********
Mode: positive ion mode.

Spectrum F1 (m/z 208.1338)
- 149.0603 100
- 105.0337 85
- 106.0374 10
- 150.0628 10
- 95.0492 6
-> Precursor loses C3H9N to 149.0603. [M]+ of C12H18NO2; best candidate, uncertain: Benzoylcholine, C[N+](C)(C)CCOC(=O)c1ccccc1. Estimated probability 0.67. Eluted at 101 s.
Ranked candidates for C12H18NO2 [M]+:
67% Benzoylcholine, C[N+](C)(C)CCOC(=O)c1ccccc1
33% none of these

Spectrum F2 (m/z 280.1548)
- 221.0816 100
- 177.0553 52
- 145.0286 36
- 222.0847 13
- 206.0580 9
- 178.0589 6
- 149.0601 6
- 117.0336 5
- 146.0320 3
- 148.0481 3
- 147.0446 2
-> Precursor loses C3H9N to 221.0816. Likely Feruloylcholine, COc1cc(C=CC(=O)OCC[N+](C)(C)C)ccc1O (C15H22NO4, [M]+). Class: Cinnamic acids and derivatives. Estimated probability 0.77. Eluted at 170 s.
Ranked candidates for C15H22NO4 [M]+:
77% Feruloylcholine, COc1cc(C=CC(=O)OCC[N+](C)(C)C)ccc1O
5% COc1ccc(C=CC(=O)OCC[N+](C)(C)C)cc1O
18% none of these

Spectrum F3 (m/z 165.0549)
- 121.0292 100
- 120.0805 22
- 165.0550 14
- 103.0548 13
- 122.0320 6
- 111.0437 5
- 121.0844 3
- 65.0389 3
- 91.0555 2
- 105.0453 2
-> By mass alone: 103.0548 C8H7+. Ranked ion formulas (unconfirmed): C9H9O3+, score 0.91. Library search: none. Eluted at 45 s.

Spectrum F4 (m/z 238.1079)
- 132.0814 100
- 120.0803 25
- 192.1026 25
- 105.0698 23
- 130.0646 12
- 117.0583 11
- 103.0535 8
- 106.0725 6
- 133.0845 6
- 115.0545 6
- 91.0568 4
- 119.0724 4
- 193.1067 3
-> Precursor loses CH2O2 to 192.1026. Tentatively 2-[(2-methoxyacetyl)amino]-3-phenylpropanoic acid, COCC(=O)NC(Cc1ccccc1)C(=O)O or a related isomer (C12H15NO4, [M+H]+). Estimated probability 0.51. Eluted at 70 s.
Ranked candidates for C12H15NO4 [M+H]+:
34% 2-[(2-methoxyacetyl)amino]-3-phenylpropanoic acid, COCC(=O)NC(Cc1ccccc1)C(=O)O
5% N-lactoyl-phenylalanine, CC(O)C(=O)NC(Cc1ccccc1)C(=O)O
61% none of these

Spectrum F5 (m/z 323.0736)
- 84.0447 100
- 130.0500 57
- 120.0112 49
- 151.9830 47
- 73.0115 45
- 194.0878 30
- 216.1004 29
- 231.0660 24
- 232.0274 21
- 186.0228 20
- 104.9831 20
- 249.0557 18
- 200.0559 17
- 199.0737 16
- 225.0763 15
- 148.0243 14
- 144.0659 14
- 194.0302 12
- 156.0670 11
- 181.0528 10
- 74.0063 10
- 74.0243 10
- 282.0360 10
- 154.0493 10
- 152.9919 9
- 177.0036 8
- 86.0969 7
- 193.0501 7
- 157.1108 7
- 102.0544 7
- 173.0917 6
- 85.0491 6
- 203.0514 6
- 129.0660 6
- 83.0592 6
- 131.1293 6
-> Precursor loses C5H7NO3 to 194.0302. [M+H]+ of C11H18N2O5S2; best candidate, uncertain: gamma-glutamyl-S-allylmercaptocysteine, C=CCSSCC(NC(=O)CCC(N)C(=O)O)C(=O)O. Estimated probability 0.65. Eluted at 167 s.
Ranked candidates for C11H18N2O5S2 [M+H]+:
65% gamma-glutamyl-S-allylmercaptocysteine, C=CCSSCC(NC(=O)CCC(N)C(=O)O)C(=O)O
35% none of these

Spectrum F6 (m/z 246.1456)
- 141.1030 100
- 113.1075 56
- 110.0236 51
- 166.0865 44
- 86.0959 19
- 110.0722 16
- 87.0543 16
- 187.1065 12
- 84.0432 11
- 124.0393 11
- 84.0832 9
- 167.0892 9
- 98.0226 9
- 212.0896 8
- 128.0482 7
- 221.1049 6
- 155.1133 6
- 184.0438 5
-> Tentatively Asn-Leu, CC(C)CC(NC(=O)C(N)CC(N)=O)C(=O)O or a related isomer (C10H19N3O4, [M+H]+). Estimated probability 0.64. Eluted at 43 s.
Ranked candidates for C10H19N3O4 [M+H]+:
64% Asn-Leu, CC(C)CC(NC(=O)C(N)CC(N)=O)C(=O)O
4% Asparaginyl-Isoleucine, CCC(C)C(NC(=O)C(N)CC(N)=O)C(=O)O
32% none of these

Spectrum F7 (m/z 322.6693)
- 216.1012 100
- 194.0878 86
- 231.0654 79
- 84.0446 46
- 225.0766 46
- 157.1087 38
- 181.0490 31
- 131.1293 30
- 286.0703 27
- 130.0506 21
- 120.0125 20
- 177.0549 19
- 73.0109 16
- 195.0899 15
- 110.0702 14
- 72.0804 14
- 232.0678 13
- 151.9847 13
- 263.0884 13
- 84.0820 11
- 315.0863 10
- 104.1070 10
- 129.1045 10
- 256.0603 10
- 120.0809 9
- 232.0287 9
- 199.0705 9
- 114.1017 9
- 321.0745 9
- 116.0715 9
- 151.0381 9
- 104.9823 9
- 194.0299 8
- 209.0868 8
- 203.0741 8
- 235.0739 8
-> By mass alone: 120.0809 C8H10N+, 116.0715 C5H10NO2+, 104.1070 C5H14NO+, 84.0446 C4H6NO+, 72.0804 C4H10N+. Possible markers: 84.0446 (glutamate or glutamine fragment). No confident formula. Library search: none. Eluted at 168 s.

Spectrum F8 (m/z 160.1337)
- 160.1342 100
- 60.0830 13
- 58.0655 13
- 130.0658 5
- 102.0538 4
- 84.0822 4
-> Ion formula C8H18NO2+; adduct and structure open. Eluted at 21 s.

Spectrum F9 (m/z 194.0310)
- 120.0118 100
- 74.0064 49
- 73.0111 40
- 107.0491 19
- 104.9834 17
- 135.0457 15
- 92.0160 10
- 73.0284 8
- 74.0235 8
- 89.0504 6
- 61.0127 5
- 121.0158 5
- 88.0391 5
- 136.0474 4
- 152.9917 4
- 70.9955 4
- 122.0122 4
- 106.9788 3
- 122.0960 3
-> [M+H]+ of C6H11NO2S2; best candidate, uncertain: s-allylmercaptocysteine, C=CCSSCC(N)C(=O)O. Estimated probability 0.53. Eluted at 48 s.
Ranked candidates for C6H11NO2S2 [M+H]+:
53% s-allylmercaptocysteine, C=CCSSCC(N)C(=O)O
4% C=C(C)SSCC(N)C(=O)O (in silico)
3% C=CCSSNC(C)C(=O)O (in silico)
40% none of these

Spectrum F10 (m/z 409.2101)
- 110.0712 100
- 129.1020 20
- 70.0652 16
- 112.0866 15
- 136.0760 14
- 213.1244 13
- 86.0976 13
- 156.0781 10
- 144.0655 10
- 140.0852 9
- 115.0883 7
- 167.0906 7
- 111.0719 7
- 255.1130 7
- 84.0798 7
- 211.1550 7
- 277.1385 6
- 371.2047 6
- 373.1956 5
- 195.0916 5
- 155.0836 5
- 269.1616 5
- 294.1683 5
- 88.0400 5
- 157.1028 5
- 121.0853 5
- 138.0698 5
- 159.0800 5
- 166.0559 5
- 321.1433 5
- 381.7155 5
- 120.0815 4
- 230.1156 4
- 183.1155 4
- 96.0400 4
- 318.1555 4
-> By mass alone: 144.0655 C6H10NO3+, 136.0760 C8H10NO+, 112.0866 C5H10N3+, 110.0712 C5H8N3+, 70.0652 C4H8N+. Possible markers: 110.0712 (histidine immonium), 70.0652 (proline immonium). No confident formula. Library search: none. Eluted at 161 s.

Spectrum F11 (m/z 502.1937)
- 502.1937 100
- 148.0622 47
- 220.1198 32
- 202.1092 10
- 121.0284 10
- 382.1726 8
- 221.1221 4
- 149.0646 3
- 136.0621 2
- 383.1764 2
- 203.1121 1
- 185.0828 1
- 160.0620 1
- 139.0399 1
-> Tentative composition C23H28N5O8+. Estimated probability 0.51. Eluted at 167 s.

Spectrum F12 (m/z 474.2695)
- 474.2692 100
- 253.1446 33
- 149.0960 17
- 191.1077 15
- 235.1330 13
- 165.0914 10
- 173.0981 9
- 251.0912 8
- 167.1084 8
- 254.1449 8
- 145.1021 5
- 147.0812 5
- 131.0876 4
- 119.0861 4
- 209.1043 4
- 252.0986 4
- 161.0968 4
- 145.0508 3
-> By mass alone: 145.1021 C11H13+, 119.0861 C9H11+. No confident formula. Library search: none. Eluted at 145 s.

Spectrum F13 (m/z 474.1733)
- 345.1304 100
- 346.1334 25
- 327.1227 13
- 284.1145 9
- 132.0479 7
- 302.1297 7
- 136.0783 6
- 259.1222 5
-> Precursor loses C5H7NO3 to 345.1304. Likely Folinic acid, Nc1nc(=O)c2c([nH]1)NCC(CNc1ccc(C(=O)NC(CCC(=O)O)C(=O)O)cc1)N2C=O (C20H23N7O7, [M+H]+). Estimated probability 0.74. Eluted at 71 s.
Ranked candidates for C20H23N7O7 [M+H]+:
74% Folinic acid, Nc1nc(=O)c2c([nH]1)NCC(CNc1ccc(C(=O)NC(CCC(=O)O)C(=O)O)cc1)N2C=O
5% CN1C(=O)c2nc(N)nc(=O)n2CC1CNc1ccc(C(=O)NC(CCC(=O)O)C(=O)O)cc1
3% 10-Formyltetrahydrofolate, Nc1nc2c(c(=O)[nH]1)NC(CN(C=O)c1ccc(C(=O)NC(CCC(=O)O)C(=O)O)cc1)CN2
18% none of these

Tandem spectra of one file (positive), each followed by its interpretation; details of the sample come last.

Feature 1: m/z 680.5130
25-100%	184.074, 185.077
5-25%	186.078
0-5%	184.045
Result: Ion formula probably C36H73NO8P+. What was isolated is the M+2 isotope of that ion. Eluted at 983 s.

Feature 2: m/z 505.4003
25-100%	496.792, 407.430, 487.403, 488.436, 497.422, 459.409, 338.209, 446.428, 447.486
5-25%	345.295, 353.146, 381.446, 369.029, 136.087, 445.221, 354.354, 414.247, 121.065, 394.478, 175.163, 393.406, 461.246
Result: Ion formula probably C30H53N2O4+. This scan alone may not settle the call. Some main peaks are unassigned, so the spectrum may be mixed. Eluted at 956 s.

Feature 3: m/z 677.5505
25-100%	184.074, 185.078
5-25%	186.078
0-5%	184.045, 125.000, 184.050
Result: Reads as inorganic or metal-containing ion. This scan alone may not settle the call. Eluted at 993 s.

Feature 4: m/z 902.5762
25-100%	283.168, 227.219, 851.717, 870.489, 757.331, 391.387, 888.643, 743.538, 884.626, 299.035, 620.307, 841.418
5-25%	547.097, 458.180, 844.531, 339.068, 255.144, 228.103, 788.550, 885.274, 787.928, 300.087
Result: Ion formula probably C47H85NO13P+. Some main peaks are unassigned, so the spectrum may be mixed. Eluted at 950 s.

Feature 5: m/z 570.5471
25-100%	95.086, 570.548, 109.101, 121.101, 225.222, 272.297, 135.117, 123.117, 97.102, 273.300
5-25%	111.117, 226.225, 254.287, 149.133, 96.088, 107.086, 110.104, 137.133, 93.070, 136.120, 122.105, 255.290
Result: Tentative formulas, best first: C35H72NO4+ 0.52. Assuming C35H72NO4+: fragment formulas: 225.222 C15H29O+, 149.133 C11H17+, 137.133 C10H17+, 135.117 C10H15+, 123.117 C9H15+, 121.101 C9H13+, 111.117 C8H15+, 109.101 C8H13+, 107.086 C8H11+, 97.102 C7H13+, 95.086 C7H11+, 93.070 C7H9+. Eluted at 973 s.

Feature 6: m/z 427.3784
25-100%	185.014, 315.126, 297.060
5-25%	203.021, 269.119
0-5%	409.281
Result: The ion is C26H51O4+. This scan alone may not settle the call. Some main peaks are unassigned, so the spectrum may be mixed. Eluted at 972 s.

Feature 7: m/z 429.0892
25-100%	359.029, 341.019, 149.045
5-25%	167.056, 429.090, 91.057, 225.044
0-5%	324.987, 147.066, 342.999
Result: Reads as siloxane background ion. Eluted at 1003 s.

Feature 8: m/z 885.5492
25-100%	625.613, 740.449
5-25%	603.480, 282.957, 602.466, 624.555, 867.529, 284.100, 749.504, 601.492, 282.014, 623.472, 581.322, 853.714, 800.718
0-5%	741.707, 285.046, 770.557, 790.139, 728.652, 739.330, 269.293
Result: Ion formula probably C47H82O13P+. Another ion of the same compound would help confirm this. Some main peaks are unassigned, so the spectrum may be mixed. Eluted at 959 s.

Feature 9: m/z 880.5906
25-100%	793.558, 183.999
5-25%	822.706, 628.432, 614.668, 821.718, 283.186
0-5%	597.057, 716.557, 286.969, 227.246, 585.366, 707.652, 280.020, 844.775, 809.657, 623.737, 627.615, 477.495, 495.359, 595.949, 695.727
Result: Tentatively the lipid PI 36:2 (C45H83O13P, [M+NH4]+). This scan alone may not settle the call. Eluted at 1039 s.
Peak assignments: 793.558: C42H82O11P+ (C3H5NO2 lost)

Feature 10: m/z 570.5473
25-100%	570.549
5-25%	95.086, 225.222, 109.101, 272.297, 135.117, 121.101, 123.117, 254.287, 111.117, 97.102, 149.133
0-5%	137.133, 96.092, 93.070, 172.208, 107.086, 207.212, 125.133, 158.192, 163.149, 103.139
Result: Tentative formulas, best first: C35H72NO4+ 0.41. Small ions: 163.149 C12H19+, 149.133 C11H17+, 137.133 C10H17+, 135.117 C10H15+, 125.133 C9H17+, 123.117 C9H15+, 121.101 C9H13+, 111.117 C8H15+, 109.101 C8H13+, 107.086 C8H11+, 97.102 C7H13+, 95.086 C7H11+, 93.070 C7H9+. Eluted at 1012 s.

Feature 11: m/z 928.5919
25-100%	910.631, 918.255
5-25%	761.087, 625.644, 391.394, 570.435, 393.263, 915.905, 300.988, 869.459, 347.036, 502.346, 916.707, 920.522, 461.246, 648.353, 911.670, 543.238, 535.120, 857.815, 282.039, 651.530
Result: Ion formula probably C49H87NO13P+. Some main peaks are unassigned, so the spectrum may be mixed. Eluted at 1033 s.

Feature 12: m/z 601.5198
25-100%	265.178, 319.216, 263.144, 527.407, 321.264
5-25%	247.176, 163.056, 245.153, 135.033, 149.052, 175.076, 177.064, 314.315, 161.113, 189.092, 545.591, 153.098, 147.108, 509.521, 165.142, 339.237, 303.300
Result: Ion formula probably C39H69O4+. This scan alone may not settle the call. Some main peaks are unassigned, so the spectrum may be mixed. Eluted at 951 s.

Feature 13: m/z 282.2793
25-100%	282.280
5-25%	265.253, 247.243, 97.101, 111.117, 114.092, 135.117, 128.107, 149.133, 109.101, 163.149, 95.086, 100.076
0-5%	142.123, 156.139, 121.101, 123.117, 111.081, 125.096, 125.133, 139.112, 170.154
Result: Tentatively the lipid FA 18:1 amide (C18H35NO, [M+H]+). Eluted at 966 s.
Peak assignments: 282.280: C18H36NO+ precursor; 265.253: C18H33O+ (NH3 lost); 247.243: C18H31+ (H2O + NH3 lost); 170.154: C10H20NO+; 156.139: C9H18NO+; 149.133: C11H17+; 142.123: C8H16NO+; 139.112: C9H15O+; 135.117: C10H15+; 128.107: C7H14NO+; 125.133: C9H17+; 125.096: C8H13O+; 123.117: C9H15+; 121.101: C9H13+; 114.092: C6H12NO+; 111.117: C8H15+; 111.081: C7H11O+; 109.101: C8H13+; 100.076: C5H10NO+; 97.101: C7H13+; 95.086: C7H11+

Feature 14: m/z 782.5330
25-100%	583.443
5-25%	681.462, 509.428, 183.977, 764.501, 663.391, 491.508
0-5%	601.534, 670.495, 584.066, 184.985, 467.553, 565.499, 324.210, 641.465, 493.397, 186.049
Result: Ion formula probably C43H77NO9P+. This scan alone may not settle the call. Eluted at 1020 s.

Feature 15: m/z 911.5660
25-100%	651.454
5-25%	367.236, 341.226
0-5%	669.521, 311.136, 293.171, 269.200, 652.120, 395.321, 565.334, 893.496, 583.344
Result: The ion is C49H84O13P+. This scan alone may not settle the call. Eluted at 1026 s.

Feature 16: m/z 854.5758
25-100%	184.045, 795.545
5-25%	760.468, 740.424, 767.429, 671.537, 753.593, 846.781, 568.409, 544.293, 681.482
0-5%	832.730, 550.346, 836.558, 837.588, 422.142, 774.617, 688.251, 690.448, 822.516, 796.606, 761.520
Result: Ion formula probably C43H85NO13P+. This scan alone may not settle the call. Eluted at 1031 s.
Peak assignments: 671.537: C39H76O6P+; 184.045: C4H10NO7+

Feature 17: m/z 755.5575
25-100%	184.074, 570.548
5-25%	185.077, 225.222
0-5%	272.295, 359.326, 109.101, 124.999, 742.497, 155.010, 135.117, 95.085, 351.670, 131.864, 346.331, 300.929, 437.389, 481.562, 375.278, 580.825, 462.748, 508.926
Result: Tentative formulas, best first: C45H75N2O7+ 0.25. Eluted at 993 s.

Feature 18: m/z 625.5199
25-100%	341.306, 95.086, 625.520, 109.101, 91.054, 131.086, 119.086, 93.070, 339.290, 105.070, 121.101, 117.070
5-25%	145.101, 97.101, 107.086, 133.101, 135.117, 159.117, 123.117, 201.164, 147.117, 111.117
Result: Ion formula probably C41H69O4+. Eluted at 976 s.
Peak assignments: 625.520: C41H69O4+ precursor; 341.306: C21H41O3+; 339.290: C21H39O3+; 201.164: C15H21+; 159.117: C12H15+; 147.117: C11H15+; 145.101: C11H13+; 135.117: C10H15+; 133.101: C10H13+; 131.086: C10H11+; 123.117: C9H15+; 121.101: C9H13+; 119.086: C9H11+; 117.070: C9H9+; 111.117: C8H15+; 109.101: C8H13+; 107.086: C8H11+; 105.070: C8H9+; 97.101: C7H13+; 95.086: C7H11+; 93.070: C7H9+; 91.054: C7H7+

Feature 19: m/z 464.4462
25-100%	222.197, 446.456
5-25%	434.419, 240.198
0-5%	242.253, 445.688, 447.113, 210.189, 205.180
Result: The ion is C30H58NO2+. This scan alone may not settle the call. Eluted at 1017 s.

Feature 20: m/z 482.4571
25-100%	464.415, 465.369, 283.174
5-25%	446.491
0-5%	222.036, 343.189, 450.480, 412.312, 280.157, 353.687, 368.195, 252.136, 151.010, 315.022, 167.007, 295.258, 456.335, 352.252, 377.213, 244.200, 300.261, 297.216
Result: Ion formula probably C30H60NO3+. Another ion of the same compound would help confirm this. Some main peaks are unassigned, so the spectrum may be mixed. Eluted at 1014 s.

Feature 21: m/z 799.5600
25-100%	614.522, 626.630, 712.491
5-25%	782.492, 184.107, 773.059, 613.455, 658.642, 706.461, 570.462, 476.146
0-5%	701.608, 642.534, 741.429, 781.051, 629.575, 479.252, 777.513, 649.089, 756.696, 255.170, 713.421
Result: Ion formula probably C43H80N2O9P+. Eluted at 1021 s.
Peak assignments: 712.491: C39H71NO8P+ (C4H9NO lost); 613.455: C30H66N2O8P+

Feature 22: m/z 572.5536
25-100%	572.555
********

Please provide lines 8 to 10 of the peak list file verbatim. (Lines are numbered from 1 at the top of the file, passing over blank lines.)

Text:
-> Precursor loses C3H9N to 149.0603. [M]+ of C12H18NO2; best candidate, uncertain: Benzoylcholine, C[N+](C)(C)CCOC(=O)c1ccccc1. Estimated probability 0.67. Eluted at 101 s.
Ranked candidates for C12H18NO2 [M]+:
67% Benzoylcholine, C[N+](C)(C)CCOC(=O)c1ccccc1